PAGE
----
Experimenting with PollDaddy in my blog

This is the post I mentioned in my earlier post, How to encourage audience response.

First off, I must tell you that I am not a great fan of polls, but for the purpose of testing I signed up for a free account with PollDaddy.com.

After signing up, I created a new poll. Framed a question. Wrote possible answers, etc. Initially, I designed a poll at the PollDaddy website. Then, I realized that once you signed up with a PollDaddy, you can perform all these tasks right in your blog’s dashboard.

Here is a sample poll embedded on a post. (Don’t mind the question and answers. They are here for demo only. Feel free to use the Vote button or the text links to explore it.)

Poll settings

The PollDaddy comes with various options like:

  • How you want to order the answers whether multiple choice, random order, etc.
  • How you want to display the poll results
  • How you want to block repeat voters

The PollDaddy also comes with various settings for display styles. The one you see above is only one of many styles.

Can I embed a poll in my blog’s sidebar?

Yes. But you cannot embed the same poll you embed in your post like the one shown above if your post page and sidebar have different dimensions which is the case most of the time.

You need to set up a different poll although with the same question and possible answers with a different size and style to match your blog’s sidebar.

How do I embed a poll?

On the post page, that is easy. Click Edit on the left control panel under Polls to show the list of polls. Select the HTML code which outputs two ways of embedding the poll, a shortcode and a javascript.

Use the shortcode for WordPress.com-hosted blogs like this one.

How do I display a poll on the sidebar?

If you are like me who set up the sidebar using widgets, you would be wondering where the PollDaddy widget is. There is none.

To embed a poll on the sidebar, use the Text widget. Enter the shortcode of the poll.

Where is the poll on this blog’s sidebar? I don’t have one. I don’t want to have a poll displayed all over this blog. Remember, I said at the start, I am not a great fan of polls?

Hope you found this post useful.

Advertisements

How to encourage audience response

Every blog owner loves discussion and interaction with, and among, the blog audience. Interactions by way of audience responses show the blog is alive, and the blogger is not alone.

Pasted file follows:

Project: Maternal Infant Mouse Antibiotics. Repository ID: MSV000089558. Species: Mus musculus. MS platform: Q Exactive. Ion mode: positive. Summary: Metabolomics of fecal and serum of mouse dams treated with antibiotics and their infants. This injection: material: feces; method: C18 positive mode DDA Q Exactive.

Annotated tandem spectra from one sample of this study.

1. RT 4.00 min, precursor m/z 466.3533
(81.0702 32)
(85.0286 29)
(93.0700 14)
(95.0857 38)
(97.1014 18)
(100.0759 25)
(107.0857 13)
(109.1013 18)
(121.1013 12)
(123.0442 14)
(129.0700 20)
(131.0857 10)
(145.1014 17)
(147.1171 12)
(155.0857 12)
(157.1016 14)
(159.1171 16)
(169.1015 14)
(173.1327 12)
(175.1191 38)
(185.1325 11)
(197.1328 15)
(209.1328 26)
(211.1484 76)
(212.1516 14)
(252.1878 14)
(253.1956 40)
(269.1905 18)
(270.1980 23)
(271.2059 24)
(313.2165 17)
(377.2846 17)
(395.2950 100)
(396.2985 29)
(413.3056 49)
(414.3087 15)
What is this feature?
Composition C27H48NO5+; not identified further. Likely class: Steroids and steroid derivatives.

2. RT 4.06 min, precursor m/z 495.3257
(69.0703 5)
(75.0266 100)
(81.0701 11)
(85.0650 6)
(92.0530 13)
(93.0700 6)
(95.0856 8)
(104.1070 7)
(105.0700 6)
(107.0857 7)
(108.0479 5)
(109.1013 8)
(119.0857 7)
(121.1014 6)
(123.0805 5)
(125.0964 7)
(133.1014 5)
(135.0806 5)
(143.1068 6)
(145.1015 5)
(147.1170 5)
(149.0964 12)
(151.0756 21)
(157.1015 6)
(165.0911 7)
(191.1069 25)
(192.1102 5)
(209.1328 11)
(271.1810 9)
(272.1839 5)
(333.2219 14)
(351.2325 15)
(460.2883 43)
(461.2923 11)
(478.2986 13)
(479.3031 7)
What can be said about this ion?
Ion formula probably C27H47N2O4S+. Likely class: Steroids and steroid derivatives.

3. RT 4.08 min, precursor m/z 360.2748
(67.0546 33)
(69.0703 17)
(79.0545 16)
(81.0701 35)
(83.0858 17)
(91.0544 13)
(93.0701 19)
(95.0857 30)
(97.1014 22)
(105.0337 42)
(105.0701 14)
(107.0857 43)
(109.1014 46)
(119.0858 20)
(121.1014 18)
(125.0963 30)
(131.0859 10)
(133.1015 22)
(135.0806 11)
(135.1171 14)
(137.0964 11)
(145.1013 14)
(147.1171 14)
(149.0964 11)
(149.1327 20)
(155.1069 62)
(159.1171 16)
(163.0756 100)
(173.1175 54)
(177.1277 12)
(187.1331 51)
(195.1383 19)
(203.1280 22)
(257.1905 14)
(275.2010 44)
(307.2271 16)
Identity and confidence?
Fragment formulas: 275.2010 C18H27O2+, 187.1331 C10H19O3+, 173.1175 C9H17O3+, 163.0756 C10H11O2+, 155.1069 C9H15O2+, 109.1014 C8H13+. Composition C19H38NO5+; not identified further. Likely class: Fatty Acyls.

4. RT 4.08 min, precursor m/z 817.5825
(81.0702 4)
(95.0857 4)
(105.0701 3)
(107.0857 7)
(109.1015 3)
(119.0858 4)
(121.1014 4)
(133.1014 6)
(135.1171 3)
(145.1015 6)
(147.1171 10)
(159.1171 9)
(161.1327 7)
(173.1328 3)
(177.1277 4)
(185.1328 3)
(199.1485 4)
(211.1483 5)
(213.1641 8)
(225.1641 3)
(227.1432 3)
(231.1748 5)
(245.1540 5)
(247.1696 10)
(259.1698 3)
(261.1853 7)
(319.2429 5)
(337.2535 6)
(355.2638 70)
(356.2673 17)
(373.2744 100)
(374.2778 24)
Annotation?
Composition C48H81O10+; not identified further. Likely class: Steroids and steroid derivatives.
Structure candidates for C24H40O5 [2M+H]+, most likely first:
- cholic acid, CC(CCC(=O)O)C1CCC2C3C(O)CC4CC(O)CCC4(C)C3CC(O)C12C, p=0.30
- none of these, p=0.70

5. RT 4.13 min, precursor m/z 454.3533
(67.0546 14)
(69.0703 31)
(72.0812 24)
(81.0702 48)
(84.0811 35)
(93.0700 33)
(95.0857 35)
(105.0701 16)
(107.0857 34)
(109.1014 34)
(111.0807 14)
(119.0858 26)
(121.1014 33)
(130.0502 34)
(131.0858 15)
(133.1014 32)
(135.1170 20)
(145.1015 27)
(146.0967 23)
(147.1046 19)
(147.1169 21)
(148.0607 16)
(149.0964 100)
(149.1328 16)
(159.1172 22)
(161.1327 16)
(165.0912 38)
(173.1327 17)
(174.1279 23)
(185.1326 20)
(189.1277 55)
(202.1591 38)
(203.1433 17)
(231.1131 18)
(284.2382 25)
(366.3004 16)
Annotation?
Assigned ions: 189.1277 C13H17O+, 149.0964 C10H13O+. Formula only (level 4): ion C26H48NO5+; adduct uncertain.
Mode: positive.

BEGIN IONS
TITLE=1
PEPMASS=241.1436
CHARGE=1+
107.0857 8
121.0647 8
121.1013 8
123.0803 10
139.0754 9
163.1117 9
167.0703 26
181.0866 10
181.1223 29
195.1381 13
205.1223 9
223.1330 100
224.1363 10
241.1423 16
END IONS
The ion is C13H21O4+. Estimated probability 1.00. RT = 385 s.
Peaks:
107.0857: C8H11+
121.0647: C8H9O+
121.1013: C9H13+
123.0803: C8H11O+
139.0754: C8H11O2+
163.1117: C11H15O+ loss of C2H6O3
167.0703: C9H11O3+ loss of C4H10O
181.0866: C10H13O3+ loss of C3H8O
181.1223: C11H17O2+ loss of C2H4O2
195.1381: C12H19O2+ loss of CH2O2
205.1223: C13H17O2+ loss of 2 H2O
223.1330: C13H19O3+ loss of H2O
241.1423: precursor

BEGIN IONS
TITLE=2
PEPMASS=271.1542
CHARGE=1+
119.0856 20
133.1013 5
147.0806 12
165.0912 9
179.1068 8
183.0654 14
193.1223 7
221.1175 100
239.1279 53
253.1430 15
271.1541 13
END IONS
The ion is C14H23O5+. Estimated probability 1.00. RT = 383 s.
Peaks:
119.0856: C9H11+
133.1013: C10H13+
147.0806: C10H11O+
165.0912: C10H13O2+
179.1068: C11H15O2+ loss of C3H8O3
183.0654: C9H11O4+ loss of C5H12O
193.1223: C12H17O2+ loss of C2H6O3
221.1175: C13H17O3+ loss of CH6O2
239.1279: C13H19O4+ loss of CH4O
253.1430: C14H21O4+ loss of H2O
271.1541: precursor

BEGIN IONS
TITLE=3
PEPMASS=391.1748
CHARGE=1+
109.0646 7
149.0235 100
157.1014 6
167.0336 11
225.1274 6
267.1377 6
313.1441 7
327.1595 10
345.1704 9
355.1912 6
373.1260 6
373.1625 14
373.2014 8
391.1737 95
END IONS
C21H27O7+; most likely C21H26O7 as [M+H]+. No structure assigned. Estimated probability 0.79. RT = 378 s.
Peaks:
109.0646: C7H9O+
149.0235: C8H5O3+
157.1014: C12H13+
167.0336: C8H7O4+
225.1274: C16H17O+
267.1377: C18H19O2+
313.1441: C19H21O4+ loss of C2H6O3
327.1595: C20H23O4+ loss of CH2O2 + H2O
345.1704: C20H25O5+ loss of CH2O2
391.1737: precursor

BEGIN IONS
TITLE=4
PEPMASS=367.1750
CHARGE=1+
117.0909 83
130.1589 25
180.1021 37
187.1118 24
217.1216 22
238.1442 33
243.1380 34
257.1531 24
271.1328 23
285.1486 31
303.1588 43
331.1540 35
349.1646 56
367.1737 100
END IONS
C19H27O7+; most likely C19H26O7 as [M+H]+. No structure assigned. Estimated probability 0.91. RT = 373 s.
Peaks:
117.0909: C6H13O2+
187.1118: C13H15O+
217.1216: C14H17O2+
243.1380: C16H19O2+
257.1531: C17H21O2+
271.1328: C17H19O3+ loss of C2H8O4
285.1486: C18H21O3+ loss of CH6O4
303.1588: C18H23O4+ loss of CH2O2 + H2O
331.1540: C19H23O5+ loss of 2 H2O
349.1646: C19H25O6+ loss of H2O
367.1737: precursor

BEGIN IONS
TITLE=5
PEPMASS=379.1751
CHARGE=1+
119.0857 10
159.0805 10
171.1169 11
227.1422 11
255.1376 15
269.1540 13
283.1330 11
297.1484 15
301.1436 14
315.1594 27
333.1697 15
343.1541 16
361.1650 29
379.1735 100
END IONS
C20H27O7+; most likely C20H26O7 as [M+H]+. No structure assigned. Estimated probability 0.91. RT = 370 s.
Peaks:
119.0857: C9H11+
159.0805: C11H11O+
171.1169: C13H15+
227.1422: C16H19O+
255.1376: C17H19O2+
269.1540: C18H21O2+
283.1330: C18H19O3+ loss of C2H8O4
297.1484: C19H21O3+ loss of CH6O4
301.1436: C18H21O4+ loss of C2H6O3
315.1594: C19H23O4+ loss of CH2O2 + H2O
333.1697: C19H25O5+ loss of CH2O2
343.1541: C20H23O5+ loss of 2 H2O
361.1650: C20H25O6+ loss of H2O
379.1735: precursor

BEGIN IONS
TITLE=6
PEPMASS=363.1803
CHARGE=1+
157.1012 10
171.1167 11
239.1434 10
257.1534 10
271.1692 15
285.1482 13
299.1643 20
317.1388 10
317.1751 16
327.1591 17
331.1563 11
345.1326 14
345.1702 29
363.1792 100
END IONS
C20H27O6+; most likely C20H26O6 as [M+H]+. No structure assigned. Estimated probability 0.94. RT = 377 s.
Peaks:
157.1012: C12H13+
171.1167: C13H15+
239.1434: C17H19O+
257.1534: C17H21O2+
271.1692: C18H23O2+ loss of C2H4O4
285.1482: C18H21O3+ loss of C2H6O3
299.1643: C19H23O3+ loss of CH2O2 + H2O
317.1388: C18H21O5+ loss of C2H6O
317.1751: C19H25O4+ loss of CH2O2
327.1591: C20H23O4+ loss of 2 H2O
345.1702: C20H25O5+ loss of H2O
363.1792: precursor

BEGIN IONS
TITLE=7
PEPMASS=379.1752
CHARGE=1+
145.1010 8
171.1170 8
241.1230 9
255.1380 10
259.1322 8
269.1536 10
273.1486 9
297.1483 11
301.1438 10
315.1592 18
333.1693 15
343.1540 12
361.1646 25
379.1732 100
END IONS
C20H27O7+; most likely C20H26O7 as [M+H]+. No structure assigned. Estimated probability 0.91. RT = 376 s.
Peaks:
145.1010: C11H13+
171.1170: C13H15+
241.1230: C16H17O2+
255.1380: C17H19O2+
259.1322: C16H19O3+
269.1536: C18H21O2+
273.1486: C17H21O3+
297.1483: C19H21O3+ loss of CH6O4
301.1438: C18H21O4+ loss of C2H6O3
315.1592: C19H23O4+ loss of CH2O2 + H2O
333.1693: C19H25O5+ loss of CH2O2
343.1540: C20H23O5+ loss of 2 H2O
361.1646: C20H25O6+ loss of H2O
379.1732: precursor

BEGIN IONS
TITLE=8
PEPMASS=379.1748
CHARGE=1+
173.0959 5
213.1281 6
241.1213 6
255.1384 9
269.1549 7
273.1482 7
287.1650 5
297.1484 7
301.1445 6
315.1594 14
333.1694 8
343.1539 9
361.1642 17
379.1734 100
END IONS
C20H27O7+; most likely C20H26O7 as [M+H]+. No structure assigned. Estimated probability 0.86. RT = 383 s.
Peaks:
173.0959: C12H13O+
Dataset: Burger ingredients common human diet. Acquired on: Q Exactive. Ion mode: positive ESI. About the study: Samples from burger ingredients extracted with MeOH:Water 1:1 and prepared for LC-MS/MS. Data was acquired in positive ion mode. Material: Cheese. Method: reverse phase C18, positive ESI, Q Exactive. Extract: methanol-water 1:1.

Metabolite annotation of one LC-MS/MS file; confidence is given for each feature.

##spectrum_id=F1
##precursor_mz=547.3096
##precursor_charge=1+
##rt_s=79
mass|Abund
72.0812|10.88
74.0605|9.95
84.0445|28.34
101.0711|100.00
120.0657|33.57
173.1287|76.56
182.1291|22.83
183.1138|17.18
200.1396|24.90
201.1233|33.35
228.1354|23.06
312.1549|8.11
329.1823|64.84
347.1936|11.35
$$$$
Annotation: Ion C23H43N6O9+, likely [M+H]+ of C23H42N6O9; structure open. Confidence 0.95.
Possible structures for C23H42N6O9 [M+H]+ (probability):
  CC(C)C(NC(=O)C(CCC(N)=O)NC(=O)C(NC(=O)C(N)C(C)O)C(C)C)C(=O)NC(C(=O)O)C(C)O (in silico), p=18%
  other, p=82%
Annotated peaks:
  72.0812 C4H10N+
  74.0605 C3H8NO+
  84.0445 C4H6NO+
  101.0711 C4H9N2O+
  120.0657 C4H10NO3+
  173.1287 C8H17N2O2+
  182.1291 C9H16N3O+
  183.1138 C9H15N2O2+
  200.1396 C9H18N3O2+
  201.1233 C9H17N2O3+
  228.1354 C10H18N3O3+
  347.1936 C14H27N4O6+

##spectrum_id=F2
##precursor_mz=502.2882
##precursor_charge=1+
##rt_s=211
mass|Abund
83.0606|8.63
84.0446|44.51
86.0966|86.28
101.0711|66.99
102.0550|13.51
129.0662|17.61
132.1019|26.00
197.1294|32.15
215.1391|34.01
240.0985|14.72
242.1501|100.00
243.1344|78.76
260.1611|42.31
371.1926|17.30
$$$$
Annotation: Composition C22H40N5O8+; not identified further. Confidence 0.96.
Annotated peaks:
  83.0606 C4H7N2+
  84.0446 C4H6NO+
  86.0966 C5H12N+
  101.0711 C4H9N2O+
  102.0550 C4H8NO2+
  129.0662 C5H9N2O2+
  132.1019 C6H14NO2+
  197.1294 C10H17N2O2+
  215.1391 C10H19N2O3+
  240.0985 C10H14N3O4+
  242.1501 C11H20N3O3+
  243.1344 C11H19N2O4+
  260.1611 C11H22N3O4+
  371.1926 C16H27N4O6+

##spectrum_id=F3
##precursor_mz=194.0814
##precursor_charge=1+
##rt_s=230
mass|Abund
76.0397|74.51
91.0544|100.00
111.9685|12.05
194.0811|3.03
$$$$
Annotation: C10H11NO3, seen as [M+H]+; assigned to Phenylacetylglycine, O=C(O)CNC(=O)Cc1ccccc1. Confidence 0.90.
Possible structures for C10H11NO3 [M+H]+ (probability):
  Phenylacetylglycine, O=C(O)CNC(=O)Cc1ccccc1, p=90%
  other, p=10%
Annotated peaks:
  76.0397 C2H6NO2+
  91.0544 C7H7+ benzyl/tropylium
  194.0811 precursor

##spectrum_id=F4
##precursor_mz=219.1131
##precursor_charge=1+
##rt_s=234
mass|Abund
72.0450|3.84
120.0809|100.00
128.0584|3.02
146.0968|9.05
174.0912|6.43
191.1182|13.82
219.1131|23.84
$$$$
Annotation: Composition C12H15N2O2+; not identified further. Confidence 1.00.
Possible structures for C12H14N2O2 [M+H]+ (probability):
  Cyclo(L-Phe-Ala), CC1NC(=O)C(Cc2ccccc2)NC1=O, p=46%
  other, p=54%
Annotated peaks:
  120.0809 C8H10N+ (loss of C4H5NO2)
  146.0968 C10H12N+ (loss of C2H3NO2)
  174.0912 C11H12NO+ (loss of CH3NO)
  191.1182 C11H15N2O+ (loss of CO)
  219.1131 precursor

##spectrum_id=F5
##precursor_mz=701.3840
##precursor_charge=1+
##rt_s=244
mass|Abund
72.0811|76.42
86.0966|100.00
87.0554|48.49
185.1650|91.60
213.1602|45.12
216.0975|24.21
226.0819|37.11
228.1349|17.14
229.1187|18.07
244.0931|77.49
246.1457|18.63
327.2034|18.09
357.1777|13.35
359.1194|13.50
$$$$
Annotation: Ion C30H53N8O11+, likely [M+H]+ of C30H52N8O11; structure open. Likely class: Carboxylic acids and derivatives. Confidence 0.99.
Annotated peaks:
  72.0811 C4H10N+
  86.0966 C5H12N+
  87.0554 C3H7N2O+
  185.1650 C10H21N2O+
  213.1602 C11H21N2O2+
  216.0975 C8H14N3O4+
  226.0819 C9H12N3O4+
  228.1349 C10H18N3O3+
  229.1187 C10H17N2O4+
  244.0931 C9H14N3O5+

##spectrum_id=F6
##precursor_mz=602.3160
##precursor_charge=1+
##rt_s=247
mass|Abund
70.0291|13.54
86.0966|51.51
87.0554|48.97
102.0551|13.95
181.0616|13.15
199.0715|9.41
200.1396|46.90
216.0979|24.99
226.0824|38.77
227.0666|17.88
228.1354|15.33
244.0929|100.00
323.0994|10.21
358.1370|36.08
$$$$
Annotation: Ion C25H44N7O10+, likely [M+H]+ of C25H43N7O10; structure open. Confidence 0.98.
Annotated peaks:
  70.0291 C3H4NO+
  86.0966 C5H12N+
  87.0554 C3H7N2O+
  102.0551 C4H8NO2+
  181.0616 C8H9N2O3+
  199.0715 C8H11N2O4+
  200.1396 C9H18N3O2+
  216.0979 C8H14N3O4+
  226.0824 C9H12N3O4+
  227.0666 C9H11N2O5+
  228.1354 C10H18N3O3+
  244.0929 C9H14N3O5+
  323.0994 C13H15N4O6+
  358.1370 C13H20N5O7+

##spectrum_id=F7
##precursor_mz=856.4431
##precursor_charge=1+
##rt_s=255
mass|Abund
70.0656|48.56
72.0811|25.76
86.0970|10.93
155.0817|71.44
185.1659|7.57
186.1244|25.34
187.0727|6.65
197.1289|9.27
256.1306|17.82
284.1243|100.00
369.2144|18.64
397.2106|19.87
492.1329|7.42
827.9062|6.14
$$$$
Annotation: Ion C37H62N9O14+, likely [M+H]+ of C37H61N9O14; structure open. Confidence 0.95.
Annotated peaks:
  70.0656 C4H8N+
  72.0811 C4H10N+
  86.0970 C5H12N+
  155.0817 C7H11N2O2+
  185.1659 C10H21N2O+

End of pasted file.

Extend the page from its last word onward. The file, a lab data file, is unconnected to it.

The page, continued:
With a WordPress.com-hosted blogs, I found that you can (or at least WordPress.com has provided the tools) generate audience or readers’ responses with the Ratings plugin pre-installed in a WordPress.com blog and Polls using an interface with PollDaddy.

Let me share with you in this post my observations on the Ratings plugin. PollDaddy is my next post.

The Ratings plugin is located on the left control panel after the Comments section. When opened, the plugin has two sub-sections, the Settings and Reports. To enable the plugin, open Settings and choose where you want to display the ratings.

You can enable it for blog posts, pages or comments by selecting the corresponding tab and ticking the check box. You can also easily position the ratings either below or above each post, page or comment using a drop-down box. For purposes of testing, I have enabled the plugin for my other experimental site, When on the Road. The illustrations are sourced from that site.

The result of your selection is instantly available. When you view your posts, posts or comments, you will notice the ratings image (defaulted to 5 stars for the post or page) and the thumbs up or down for the comment if you also enabled the plugin for comments.

If you are using widgets to customize your blog’s sidebar, the ratings plugin also has a Top Rated widget. As usual, just drag and drop the Top Rated widget to where you want it to show. You can customize the Top Rated widget too by selecting the options you want.

That’s all there is.

*** Note: If you noticed the first screenshot above, there is that 1 Votes displayed. 1 Votes? Sorry, we don’t have access to the plugin file to edit it. But not to worry. With 1 more vote, that should be right. 😦